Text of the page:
Before we left New York back in October, Ryan did a lot of research into island life and what “water toys” we should have on board for our trip.
We didn’t own any snorkeling gear, since it wouldn’t have been much use in the brackish waters of the Hudson River. So, before we left, we bought ourselves some flippers, goggles, snorkels and wet suits so we could explore the underwater world of the Bahamas.
We also said we’d buy a fishing rod, so we could learn to catch our own food. But rods can be expensive and we didn’t want to start with fancy fishing gear since it seemed, with our lack of experience, that we’d be more likely to break or lose a rod than catch a fish. So we held off on buying fishing equipment until we hit the flea market in St. Marys, Georgia, where a local fisherman taught us a few basics and sold us a used trolling and bottom fishing rod for $35.
Whatever possessed Ryan to buy a spear, though, I have no idea. I just know that it arrived in the mail one day, along with our snorkeling gear, and Ryan was beaming like a little boy when he took it out of the package. It was like watching Ralphie open up his Red Rider BB Gun on Christmas morning in the movie A Christmas Story. “We don’t even know how to fish,” I’d said at the time. “And you think we’ll be able to spear our dinner?!”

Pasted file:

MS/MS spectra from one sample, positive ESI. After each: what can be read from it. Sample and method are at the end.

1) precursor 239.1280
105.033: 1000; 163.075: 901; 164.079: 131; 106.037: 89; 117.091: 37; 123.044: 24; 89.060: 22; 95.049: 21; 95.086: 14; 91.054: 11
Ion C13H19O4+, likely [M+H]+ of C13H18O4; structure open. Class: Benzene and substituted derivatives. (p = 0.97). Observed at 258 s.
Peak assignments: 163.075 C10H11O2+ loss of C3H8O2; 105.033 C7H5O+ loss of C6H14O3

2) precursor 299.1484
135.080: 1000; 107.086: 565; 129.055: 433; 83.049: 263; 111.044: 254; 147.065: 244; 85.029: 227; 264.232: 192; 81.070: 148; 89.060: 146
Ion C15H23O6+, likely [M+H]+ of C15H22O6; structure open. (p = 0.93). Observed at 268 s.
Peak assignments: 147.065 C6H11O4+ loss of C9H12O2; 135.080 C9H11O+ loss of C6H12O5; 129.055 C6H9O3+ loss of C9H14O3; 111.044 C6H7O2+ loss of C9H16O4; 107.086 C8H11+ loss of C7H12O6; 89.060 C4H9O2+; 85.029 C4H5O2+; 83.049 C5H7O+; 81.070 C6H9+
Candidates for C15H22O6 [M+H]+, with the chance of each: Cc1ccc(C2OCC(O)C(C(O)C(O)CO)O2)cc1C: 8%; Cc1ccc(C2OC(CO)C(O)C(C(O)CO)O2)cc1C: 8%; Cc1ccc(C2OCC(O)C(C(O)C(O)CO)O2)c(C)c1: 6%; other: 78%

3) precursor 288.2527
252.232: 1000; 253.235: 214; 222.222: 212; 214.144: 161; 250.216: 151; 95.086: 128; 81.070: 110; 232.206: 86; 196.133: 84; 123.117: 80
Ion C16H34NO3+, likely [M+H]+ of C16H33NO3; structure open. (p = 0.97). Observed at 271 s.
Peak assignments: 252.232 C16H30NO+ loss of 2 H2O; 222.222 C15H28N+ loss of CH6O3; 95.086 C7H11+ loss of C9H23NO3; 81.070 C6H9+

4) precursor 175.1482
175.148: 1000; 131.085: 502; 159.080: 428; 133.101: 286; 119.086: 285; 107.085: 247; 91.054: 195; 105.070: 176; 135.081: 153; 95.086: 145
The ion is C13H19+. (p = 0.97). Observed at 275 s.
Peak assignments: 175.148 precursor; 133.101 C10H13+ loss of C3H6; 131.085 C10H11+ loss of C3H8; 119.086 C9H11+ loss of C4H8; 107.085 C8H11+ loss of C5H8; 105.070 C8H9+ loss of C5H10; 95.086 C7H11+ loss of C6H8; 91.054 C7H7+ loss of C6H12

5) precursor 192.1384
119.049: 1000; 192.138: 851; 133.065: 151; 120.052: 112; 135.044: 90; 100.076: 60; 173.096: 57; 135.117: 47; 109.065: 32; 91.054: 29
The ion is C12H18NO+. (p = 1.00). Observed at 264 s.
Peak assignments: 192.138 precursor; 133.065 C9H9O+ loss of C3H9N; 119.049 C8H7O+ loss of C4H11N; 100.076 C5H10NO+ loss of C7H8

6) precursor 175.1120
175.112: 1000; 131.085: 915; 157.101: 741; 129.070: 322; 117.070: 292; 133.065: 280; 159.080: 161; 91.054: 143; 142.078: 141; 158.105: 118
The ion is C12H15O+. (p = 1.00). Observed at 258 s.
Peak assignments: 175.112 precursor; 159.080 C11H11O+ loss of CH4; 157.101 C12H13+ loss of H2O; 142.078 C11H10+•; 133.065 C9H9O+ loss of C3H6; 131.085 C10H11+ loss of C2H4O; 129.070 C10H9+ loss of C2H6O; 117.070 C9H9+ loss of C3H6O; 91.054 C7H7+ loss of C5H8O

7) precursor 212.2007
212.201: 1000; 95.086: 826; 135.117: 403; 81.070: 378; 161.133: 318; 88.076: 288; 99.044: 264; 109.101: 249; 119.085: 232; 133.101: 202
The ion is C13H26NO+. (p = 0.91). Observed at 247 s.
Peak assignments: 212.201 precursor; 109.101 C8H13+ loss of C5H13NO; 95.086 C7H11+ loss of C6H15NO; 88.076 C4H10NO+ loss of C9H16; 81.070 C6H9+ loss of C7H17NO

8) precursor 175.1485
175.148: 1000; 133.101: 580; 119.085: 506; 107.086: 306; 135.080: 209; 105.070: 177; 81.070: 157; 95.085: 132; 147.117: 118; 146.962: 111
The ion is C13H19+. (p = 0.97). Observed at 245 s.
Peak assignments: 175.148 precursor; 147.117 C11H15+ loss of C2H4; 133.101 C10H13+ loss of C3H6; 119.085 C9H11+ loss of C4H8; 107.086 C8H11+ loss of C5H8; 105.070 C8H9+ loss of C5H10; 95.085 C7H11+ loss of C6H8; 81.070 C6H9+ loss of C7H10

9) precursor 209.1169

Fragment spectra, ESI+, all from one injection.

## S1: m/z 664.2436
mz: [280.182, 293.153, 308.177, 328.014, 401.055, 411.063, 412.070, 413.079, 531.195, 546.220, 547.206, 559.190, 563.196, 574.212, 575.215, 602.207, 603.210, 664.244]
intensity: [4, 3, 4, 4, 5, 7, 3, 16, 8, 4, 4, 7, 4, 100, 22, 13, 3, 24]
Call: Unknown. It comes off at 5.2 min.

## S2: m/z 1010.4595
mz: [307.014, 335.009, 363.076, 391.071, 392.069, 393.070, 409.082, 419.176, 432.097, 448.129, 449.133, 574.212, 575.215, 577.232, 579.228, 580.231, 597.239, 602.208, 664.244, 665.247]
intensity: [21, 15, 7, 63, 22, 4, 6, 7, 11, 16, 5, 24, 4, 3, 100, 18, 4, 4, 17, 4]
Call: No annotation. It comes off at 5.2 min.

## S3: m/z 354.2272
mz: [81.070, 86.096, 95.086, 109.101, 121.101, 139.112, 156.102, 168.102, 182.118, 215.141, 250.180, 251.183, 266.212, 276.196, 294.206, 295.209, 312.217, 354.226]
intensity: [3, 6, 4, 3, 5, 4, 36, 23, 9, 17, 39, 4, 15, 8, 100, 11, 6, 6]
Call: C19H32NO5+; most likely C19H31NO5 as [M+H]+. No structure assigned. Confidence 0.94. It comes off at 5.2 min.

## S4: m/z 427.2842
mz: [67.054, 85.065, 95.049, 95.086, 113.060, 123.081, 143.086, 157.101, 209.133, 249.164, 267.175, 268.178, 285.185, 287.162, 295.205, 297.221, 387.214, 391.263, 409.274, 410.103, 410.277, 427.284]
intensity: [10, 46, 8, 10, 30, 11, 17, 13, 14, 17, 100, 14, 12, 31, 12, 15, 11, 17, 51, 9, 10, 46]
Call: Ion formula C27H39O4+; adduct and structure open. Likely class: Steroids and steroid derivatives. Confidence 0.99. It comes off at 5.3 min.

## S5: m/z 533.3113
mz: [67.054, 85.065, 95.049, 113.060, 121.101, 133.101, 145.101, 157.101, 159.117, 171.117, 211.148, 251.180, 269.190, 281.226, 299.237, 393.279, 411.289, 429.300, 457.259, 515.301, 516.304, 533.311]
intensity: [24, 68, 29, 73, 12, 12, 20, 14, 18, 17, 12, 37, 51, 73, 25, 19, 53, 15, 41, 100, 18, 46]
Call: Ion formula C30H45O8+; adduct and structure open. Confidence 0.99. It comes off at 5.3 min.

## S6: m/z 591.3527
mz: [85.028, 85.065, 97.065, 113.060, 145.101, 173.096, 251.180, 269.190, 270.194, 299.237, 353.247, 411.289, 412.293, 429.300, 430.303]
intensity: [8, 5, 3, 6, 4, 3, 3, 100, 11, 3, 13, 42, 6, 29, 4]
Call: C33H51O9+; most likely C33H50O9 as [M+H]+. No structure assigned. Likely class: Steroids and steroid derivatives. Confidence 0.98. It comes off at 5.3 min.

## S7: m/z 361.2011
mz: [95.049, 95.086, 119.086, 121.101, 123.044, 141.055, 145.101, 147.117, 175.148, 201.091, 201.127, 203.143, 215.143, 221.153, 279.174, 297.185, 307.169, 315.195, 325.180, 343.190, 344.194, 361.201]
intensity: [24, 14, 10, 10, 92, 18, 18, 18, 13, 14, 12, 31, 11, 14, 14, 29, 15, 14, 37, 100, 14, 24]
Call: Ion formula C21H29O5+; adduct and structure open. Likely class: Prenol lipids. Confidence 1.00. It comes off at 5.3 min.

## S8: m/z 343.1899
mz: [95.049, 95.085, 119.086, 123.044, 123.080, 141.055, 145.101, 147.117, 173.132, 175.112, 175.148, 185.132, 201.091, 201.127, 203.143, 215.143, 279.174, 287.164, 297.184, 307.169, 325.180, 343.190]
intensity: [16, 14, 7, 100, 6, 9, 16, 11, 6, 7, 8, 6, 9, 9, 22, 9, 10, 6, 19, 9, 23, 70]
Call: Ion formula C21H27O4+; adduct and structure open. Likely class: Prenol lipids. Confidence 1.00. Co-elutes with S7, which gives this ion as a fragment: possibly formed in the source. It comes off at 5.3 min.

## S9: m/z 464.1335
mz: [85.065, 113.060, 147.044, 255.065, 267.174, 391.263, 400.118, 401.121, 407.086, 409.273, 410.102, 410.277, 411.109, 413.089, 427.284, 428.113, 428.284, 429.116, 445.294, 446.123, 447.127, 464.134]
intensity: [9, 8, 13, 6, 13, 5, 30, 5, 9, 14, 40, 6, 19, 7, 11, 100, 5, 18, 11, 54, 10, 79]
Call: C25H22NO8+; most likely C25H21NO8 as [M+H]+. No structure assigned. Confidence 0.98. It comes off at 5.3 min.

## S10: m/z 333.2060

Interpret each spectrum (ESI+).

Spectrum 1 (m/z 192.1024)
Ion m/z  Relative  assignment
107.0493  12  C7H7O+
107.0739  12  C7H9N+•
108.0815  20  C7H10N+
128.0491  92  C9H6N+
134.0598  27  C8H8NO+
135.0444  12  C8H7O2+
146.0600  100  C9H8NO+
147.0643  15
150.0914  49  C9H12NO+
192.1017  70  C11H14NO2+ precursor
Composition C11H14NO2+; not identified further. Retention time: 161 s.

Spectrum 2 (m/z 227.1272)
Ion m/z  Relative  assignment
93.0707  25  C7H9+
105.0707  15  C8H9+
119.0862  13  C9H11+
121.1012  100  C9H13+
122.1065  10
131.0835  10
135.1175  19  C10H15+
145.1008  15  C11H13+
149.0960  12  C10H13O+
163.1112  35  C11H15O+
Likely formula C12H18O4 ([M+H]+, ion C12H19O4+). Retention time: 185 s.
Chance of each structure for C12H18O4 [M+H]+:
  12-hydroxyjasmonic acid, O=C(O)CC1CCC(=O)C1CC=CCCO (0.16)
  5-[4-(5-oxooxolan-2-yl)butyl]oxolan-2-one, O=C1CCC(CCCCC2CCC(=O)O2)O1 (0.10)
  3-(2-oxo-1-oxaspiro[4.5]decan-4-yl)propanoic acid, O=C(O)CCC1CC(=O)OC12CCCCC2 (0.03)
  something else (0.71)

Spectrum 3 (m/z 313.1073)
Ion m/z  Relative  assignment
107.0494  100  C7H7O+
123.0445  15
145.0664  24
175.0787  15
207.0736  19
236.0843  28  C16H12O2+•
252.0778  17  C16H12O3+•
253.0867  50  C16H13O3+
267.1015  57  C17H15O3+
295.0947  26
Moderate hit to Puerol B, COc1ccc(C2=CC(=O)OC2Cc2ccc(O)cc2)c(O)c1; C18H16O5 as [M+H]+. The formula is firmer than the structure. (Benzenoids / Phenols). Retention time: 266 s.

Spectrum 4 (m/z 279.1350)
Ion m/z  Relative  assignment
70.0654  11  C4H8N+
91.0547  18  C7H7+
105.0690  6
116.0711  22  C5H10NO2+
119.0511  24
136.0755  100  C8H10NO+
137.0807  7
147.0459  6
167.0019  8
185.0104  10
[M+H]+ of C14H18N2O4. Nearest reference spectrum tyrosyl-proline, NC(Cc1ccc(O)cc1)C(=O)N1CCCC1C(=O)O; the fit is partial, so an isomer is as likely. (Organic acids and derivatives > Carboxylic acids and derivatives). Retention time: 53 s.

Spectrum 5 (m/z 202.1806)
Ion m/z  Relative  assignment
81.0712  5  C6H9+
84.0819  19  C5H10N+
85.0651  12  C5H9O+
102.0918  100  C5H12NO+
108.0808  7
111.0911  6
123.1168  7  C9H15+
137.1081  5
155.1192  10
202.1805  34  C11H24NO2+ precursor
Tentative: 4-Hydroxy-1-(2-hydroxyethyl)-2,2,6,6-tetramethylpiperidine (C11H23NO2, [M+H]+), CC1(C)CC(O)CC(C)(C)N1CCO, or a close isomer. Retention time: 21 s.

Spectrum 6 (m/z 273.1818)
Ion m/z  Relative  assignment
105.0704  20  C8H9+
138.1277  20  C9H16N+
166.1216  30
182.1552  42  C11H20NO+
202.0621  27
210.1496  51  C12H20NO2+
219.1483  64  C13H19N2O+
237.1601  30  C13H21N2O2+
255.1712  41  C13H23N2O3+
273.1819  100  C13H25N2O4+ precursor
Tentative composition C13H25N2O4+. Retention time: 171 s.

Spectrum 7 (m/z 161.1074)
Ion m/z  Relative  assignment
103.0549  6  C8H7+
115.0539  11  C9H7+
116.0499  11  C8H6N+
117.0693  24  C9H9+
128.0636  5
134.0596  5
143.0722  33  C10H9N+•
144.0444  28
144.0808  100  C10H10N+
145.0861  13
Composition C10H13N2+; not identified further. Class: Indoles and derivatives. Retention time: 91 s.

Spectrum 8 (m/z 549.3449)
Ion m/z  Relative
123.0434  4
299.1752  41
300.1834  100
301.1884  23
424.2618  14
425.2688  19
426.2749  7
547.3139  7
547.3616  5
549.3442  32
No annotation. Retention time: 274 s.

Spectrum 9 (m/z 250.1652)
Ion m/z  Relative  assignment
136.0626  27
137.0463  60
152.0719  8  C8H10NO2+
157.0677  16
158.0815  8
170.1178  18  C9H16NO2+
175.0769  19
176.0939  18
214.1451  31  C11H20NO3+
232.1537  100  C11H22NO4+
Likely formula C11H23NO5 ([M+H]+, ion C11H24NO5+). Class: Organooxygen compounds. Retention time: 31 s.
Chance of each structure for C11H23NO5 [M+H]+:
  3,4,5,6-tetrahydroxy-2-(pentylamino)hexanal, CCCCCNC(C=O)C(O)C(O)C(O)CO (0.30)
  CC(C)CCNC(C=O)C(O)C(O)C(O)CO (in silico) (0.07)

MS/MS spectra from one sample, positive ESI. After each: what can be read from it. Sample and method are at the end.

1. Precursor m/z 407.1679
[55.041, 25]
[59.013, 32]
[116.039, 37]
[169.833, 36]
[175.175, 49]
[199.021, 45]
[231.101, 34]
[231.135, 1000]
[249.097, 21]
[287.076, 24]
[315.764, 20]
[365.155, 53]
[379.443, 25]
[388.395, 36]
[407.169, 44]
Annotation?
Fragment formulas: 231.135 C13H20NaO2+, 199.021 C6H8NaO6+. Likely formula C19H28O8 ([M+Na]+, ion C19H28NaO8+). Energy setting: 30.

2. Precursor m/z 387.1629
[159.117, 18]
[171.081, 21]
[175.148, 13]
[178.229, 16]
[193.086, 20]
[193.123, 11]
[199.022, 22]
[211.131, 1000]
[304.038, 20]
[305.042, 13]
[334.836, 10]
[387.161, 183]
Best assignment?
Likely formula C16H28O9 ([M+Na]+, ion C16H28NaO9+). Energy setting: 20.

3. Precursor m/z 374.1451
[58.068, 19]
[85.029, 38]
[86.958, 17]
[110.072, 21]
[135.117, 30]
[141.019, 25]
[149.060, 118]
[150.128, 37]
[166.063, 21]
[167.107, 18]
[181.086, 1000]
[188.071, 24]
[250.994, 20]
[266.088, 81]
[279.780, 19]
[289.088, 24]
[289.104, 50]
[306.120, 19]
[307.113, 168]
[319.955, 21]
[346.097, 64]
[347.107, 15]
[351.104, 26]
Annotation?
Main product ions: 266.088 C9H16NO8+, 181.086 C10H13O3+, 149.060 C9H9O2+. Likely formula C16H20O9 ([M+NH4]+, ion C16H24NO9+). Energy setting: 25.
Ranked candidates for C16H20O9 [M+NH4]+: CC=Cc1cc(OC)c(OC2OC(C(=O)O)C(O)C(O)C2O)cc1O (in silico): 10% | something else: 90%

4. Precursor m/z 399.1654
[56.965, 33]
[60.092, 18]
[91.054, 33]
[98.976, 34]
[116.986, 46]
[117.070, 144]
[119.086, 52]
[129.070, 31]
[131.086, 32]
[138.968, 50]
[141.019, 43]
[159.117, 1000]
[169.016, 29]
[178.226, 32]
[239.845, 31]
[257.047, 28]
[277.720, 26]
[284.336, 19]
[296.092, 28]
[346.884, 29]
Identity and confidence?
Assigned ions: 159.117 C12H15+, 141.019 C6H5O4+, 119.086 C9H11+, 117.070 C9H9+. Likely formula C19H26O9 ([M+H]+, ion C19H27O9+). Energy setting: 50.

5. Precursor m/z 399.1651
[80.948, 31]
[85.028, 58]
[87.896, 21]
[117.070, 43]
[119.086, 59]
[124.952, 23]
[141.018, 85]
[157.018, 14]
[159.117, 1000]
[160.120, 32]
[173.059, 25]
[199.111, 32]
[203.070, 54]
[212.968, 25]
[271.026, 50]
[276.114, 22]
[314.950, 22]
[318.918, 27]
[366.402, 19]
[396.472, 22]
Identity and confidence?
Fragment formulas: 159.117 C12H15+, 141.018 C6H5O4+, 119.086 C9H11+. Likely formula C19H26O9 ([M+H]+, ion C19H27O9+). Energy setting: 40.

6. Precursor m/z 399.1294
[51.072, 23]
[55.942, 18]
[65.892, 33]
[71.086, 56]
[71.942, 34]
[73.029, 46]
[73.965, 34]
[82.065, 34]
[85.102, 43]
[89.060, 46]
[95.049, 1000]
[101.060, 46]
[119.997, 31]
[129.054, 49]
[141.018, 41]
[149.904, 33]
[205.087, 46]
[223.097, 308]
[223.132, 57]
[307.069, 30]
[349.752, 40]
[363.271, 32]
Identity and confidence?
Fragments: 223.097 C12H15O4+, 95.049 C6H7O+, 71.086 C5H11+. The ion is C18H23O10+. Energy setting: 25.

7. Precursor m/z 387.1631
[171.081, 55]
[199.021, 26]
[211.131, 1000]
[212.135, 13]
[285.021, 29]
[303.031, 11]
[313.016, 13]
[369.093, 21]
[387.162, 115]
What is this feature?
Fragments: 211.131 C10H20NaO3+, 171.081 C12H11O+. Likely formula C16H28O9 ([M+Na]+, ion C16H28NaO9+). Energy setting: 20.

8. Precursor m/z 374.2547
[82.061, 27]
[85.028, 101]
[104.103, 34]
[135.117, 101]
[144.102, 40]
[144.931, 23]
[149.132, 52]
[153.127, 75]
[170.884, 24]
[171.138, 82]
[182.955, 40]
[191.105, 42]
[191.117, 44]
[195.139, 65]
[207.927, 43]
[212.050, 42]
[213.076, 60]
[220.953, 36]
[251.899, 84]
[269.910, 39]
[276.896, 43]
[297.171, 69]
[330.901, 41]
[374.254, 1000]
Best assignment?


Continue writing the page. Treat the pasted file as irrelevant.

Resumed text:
The idea still seems ludicrous, since it turns out our fishing skills didn’t improve much even after we bought a rod. The possibility of spearing a fish seemed about as high as catching a fish with our bare hands. So, for the past five months, there sat our unused spear, hanging out beside the pile of shoes it turned out I would never wear, until we met up with our friend Brian on s/v Rode Trip in George Town. After confessing that we’d never even tried our spear, Brian offered to take us out and show us how to use it.
So, on our last night in George Town, we weighed anchor and moved Hideaway over to Hooper’s Bay so Ryan and I could chase the pretty fish in circles around a reef and watch them swim away while Brian expertly speared two lionfish and a lobster.
It looked like Ryan and I were going to need a lot more practice at this skill. So, over our lionfish, lobster and pasta dinner on board Hideaway with our friends from Rode Trip and Senara, I consolidated a few things I learned from Brian about spear fishing:
- Wet suits make you more buoyant and therefore hinder you from swimming deep into the coral to go after fish. Note to self: Leave the wet suit behind next time.
- Lionfish have no predators, so you can swim right up to them and line up a shot without fear of scaring them away.
- You want to be about a foot away from the fish when you shoot. If you’re too close, the spear will just push the fish away. You need some space for the spear to gain momentum and pierce the fish.
- Lionfish are poisonous, so you have to be careful not to touch the spines on their skin. 45 minutes after they’ve died, though, the poison also dies and then they are safe to touch and eat.
- Lionfish are overpopulated in the Bahamas, so it is encouraged to kill and eat them. Which is fantastic because they are delicious.
Our spear fishing skills are about as poor as our rod fishing skills, but like any skill, mastery requires practice. And experimentation.
So, we’ll keep on practicing and experimenting until we get a fish on board ourselves. Until then, though, we’ll keep our fridge stocked with plenty of food. Because if we had to live off the sea alone, I’m pretty sure we’d starve.